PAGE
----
After spending the better parts of our childhood in school, it’s disconcerting to find out that we only retain a small portion of that knowledge. They say that people forget 40 percent of what they learned in 20 minutes and 77 percent of what they learned in six days. But I’m here to tell you that it’s not so bad after all. In fact, I encourage you to unlearn many of the lessons of your childhood in order to increase your chances of success in your career.
Here are five places to start:
Myth #1: Well-educated people are well-rounded
In fact, no one is good at everything. We know intuitively that if you are a great artist, you’re probably not a great accountant. Moreover, the New York Times reports that colleges are not looking for well rounded students, but instead, specialized candidates to create a well-rounded student body.
The same is true of companies: A business needs lots of people who are great at their jobs who come together to make a great company. A study from Wharton Business School shows that in Hollywood, actors who typecast themselves get much higher salaries. The same is true in business: People who specialize command higher salaries and, in both cases, the people are more satisfied with their careers because they are doing what they are good at.
So, embrace your strengths and carve out a specialty for yourself.
Myth #2: Work hard and you’ll succeed
In school, teachers promise you that if you work hard and get good grades, then you’ll get a good job. However, multiple studies have shown no correlation between how well you do in school and how well you do in the work world. Do you ever wonder why “So and So” got promoted before you? There are other factors to success aside from just the work itself. You have to get noticed.
Instead, devote attention not only to your work but also your surroundings. Office politics is a huge factor at work, and office politics is about influence. It’s about seeing what people need and helping them so they remember you. In addition to networking at work, seek out a mentor who can help you navigate the political waters and also provide career advice along the way.
Myth #3: Do what you’re told and you’ll stay out of trouble
What’s the problem here? Rule breakers are the ones who make the most money in the workplace. Sure, you have to follow some rules, but you have to know when to break rules. And if you don’t experiment by breaking rules regularly, then you won’t ever have huge successes. Rules are to enforce the status quo, but no one ever built something great by doing what had been done before. If your gut it telling you to push the boundaries, jump in and take that risk. It just might be a game changer.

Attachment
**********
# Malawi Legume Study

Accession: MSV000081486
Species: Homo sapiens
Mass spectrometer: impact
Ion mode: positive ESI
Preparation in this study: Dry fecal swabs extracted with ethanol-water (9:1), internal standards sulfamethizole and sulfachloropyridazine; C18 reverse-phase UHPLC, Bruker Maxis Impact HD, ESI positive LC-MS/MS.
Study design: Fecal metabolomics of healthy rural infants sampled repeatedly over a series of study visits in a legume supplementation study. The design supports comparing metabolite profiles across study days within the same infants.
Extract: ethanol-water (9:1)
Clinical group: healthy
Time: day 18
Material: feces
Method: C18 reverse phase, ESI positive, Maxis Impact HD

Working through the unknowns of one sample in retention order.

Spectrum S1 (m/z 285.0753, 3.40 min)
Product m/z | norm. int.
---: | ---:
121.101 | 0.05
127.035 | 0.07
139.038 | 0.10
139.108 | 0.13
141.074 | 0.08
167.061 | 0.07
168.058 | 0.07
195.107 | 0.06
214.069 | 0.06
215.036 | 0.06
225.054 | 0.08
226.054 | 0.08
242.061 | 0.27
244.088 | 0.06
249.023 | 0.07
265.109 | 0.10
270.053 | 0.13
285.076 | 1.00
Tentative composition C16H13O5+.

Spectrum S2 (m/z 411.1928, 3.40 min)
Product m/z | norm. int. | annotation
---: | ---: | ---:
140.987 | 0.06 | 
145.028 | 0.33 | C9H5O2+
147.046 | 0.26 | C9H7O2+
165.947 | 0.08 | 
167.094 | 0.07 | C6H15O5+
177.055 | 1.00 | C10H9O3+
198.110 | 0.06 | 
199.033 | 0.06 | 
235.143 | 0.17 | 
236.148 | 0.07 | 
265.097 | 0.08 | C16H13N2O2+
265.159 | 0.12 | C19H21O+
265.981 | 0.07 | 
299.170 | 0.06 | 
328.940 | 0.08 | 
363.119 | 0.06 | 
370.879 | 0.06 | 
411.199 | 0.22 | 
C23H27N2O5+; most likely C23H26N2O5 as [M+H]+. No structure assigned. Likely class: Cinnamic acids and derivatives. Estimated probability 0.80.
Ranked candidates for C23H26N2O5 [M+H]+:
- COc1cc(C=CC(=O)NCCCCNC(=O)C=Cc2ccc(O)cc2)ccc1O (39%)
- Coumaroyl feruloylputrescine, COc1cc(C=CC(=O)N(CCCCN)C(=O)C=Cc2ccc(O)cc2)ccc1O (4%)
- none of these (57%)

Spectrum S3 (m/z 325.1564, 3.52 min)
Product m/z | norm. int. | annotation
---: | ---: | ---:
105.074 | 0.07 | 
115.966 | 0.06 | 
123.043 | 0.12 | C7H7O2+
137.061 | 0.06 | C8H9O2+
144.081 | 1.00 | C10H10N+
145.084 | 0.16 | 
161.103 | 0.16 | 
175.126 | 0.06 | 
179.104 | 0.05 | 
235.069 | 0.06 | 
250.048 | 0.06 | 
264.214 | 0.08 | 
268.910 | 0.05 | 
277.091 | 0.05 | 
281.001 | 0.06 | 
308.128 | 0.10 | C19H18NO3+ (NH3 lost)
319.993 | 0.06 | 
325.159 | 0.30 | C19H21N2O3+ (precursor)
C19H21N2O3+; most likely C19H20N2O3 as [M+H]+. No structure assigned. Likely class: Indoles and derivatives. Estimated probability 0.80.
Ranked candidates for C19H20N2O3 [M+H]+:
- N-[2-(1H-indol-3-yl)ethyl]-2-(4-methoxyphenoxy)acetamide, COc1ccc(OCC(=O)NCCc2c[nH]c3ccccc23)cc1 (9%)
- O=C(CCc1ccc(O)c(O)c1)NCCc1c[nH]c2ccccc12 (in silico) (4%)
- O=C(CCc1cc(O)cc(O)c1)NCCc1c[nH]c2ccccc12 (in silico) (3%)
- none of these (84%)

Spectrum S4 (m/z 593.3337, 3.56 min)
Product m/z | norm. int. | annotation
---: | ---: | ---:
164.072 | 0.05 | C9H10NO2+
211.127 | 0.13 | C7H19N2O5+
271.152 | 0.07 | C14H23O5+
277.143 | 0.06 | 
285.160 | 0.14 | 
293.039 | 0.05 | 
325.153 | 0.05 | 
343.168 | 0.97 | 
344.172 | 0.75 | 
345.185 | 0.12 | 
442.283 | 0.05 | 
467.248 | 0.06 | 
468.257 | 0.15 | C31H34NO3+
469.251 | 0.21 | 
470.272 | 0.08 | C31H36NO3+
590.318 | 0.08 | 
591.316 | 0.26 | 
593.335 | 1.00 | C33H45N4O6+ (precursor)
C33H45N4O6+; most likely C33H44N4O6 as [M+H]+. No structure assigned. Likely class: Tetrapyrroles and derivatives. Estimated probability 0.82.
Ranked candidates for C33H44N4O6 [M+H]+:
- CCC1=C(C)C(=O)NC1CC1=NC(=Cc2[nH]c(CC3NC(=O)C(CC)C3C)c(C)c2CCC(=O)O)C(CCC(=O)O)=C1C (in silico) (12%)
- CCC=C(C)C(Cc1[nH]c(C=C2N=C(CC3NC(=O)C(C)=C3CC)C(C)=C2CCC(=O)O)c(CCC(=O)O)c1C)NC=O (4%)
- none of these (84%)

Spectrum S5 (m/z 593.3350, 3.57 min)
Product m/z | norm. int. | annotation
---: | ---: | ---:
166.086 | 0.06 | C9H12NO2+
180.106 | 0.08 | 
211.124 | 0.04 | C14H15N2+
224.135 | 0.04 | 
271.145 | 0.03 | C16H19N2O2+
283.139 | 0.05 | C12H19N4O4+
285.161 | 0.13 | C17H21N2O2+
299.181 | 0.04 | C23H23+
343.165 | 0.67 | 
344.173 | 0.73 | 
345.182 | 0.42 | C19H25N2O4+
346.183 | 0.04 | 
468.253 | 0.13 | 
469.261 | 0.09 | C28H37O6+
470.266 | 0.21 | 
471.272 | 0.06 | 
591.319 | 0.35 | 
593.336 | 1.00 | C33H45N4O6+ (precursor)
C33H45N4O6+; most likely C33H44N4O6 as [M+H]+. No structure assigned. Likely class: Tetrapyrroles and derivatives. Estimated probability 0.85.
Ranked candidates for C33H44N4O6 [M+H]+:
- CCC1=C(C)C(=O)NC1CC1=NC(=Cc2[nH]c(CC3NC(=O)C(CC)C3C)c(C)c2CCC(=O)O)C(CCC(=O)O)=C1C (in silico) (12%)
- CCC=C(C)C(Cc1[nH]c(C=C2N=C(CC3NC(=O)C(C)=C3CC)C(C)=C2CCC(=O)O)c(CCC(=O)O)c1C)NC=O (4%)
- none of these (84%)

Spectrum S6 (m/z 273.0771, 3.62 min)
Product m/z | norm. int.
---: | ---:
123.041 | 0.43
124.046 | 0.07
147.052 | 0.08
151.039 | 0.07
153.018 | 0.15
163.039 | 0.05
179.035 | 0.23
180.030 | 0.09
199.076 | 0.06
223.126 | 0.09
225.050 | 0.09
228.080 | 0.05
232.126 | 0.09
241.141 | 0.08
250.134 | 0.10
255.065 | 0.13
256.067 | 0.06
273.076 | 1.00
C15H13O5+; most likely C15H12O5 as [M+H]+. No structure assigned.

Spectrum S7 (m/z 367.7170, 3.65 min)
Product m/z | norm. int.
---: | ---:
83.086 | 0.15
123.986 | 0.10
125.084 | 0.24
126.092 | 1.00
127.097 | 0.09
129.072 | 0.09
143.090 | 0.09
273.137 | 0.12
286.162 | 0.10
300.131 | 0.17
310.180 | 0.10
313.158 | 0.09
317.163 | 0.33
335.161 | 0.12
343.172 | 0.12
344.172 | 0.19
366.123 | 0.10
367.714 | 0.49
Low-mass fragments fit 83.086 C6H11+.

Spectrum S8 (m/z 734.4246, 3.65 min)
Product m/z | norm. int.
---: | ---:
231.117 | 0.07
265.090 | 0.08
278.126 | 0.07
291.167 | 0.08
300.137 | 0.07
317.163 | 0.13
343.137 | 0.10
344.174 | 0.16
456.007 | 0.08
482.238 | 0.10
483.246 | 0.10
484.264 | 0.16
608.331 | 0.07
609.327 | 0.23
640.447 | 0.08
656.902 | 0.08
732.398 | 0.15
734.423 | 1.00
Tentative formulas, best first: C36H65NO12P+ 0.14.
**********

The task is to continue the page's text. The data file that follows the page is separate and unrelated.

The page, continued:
Myth #4: Learn what someone tells you to learn
In school, someone tells you what to think about and then tells you if you got the right answer. That means teachers only tell you to think about things that have clear answers. But we are in the Information Age, which means most office workers are paid to think. And in the working world, we’re told to “think outside the box.” Those who are curious and self-directed learners are the ones who can keep up with new ideas as they emerge. Those who are waiting to be told what to learn will fall behind.
Additionally, all the right answers are online, so we are most valuable if we can synthesize information on our own and come up with new approaches to the questions. We no longer need to wait to be taught and can take learning into our own hands. A bit of online research or tutorials can give you that head start and you can learn at your own pace.
Myth #5: Don’t talk unless it’s your turn
Of course. How else will a teacher keep order in a classroom of 25 restless kids? But at work, if you wait for someone to ask your opinion, you’ll be waiting a really long time. Maybe forever.
In meetings, people get the most respect when they speak up, even if it means talking over people. Yes, this may seem rude, but it’s also assertive, and confident people are rewarded in the workplace. Don’t save that great idea for a rainy day—speak your mind before someone else beats you to the punch.
So what does this mean? Well, the bad news is, you have a lot of unlearning to do. But this is also great news for you, because you know intuitively that you have good ideas. You know you want to choose your own life, and live it according to your own values with your own goals. You don’t need a teacher telling you what’s important. You can decide for yourself.
And hey, while you’re unlearning all that stuff you learned in school, give your kids a break, and show them how to be independent, creative thinkers so they’ll be better prepared for the modern workforce.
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